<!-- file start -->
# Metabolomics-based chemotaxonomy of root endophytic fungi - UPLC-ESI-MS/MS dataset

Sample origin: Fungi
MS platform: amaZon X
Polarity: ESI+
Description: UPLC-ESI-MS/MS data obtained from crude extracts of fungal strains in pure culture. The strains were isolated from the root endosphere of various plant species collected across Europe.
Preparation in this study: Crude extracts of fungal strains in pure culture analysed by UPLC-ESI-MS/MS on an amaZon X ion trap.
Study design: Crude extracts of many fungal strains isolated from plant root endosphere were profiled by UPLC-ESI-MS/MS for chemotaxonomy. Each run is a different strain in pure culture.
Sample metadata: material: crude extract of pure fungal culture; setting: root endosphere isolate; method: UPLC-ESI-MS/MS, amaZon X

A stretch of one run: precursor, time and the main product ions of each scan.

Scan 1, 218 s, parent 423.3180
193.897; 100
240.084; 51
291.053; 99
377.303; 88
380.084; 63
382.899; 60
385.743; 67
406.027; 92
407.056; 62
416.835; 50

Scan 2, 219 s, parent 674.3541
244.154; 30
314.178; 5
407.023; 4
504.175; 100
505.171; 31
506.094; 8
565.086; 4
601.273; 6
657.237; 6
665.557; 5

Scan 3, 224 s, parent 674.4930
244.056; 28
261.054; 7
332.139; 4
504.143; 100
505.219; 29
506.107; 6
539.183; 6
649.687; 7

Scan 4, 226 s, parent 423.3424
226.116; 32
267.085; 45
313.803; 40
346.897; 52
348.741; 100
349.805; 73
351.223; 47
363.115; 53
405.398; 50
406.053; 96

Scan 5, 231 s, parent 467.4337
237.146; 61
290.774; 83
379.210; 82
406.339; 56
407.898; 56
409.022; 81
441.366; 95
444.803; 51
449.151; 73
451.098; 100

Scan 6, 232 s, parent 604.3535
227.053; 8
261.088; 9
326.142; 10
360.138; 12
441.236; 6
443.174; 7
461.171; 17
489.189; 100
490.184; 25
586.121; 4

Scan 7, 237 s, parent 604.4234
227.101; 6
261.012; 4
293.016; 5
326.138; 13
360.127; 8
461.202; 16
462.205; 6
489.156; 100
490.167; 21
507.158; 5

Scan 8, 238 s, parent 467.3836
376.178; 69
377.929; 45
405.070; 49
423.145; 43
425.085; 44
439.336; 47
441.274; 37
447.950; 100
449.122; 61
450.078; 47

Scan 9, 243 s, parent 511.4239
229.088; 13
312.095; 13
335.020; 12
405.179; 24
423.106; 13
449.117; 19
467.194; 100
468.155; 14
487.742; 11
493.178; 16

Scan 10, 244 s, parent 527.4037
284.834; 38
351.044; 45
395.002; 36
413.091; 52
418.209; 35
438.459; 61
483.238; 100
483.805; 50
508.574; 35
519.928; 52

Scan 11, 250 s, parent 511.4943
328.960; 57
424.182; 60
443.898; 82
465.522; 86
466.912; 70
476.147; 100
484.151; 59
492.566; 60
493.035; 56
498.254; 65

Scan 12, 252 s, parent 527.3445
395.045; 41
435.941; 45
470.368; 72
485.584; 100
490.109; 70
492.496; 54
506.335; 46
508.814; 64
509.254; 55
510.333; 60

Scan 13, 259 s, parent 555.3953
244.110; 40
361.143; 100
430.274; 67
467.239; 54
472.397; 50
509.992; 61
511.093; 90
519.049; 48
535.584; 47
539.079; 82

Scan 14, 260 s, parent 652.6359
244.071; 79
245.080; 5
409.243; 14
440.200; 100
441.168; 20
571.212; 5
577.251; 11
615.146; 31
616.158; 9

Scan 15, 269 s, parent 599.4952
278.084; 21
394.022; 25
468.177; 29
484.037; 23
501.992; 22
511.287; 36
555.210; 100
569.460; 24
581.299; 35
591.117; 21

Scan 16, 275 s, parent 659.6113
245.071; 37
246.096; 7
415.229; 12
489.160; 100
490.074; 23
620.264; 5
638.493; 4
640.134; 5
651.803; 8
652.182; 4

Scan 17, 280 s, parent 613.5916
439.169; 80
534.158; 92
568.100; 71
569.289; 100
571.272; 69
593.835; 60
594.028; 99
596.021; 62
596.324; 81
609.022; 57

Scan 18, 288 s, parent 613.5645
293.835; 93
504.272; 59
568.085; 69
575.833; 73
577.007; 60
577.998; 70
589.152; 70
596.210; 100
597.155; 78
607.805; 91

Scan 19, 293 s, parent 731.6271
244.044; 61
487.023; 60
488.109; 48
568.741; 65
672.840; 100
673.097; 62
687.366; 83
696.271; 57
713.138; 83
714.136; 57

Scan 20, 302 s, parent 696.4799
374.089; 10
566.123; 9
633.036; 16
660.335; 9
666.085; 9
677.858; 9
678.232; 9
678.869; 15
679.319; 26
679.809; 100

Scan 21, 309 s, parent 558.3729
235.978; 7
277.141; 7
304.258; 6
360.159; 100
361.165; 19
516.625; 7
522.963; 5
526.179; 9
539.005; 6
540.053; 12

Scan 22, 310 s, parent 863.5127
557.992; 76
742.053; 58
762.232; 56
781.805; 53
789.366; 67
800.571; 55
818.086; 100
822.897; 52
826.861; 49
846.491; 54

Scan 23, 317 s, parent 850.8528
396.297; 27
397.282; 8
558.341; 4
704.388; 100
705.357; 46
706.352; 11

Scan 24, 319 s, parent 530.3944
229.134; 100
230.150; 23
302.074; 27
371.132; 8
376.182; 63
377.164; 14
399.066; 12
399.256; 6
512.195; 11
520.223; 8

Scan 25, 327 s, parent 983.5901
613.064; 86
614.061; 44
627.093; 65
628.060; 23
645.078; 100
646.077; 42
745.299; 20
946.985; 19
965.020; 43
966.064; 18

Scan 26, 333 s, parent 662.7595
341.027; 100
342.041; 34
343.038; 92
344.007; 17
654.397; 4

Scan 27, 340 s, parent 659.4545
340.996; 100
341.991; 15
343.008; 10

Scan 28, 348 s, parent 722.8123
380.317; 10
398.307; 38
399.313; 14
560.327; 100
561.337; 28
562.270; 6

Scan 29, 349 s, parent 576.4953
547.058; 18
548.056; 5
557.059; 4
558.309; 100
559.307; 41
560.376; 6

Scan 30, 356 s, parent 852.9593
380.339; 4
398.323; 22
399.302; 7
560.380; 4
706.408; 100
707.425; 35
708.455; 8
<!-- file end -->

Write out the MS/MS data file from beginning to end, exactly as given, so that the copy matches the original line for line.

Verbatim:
# Metabolomics-based chemotaxonomy of root endophytic fungi - UPLC-ESI-MS/MS dataset

Sample origin: Fungi
MS platform: amaZon X
Polarity: ESI+
Description: UPLC-ESI-MS/MS data obtained from crude extracts of fungal strains in pure culture. The strains were isolated from the root endosphere of various plant species collected across Europe.
Preparation in this study: Crude extracts of fungal strains in pure culture analysed by UPLC-ESI-MS/MS on an amaZon X ion trap.
Study design: Crude extracts of many fungal strains isolated from plant root endosphere were profiled by UPLC-ESI-MS/MS for chemotaxonomy. Each run is a different strain in pure culture.
Sample metadata: material: crude extract of pure fungal culture; setting: root endosphere isolate; method: UPLC-ESI-MS/MS, amaZon X

A stretch of one run: precursor, time and the main product ions of each scan.

Scan 1, 218 s, parent 423.3180
193.897; 100
240.084; 51
291.053; 99
377.303; 88
380.084; 63
382.899; 60
385.743; 67
406.027; 92
407.056; 62
416.835; 50

Scan 2, 219 s, parent 674.3541
244.154; 30
314.178; 5
407.023; 4
504.175; 100
505.171; 31
506.094; 8
565.086; 4
601.273; 6
657.237; 6
665.557; 5

Scan 3, 224 s, parent 674.4930
244.056; 28
261.054; 7
332.139; 4
504.143; 100
505.219; 29
506.107; 6
539.183; 6
649.687; 7

Scan 4, 226 s, parent 423.3424
226.116; 32
267.085; 45
313.803; 40
346.897; 52
348.741; 100
349.805; 73
351.223; 47
363.115; 53
405.398; 50
406.053; 96

Scan 5, 231 s, parent 467.4337
237.146; 61
290.774; 83
379.210; 82
406.339; 56
407.898; 56
409.022; 81
441.366; 95
444.803; 51
449.151; 73
451.098; 100

Scan 6, 232 s, parent 604.3535
227.053; 8
261.088; 9
326.142; 10
360.138; 12
441.236; 6
443.174; 7
461.171; 17
489.189; 100
490.184; 25
586.121; 4

Scan 7, 237 s, parent 604.4234
227.101; 6
261.012; 4
293.016; 5
326.138; 13
360.127; 8
461.202; 16
462.205; 6
489.156; 100
490.167; 21
507.158; 5

Scan 8, 238 s, parent 467.3836
376.178; 69
377.929; 45
405.070; 49
423.145; 43
425.085; 44
439.336; 47
441.274; 37
447.950; 100
449.122; 61
450.078; 47

Scan 9, 243 s, parent 511.4239
229.088; 13
312.095; 13
335.020; 12
405.179; 24
423.106; 13
449.117; 19
467.194; 100
468.155; 14
487.742; 11
493.178; 16

Scan 10, 244 s, parent 527.4037
284.834; 38
351.044; 45
395.002; 36
413.091; 52
418.209; 35
438.459; 61
483.238; 100
483.805; 50
508.574; 35
519.928; 52

Scan 11, 250 s, parent 511.4943
328.960; 57
424.182; 60
443.898; 82
465.522; 86
466.912; 70
476.147; 100
484.151; 59
492.566; 60
493.035; 56
498.254; 65

Scan 12, 252 s, parent 527.3445
395.045; 41
435.941; 45
470.368; 72
485.584; 100
490.109; 70
492.496; 54
506.335; 46
508.814; 64
509.254; 55
510.333; 60

Scan 13, 259 s, parent 555.3953
244.110; 40
361.143; 100
430.274; 67
467.239; 54
472.397; 50
509.992; 61
511.093; 90
519.049; 48
535.584; 47
539.079; 82

Scan 14, 260 s, parent 652.6359
244.071; 79
245.080; 5
409.243; 14
440.200; 100
441.168; 20
571.212; 5
577.251; 11
615.146; 31
616.158; 9

Scan 15, 269 s, parent 599.4952
278.084; 21
394.022; 25
468.177; 29
484.037; 23
501.992; 22
511.287; 36
555.210; 100
569.460; 24
581.299; 35
591.117; 21

Scan 16, 275 s, parent 659.6113
245.071; 37
246.096; 7
415.229; 12
489.160; 100
490.074; 23
620.264; 5
638.493; 4
640.134; 5
651.803; 8
652.182; 4

Scan 17, 280 s, parent 613.5916
439.169; 80
534.158; 92
568.100; 71
569.289; 100
571.272; 69
593.835; 60
594.028; 99
596.021; 62
596.324; 81
609.022; 57

Scan 18, 288 s, parent 613.5645
293.835; 93
504.272; 59
568.085; 69
575.833; 73
577.007; 60
577.998; 70
589.152; 70
596.210; 100
597.155; 78
607.805; 91

Scan 19, 293 s, parent 731.6271
244.044; 61
487.023; 60
488.109; 48
568.741; 65
672.840; 100
673.097; 62
687.366; 83
696.271; 57
713.138; 83
714.136; 57

Scan 20, 302 s, parent 696.4799
374.089; 10
566.123; 9
633.036; 16
660.335; 9
666.085; 9
677.858; 9
678.232; 9
678.869; 15
679.319; 26
679.809; 100

Scan 21, 309 s, parent 558.3729
235.978; 7
277.141; 7
304.258; 6
360.159; 100
361.165; 19
516.625; 7
522.963; 5
526.179; 9
539.005; 6
540.053; 12

Scan 22, 310 s, parent 863.5127
557.992; 76
742.053; 58
762.232; 56
781.805; 53
789.366; 67
800.571; 55
818.086; 100
822.897; 52
826.861; 49
846.491; 54

Scan 23, 317 s, parent 850.8528
396.297; 27
397.282; 8
558.341; 4
704.388; 100
705.357; 46
706.352; 11

Scan 24, 319 s, parent 530.3944
229.134; 100
230.150; 23
302.074; 27
371.132; 8
376.182; 63
377.164; 14
399.066; 12
399.256; 6
512.195; 11
520.223; 8

Scan 25, 327 s, parent 983.5901
613.064; 86
614.061; 44
627.093; 65
628.060; 23
645.078; 100
646.077; 42
745.299; 20
946.985; 19
965.020; 43
966.064; 18

Scan 26, 333 s, parent 662.7595
341.027; 100
342.041; 34
343.038; 92
344.007; 17
654.397; 4

Scan 27, 340 s, parent 659.4545
340.996; 100
341.991; 15
343.008; 10

Scan 28, 348 s, parent 722.8123
380.317; 10
398.307; 38
399.313; 14
560.327; 100
561.337; 28
562.270; 6

Scan 29, 349 s, parent 576.4953
547.058; 18
548.056; 5
557.059; 4
558.309; 100
559.307; 41
560.376; 6

Scan 30, 356 s, parent 852.9593
380.339; 4
398.323; 22
399.302; 7
560.380; 4
706.408; 100
707.425; 35
708.455; 8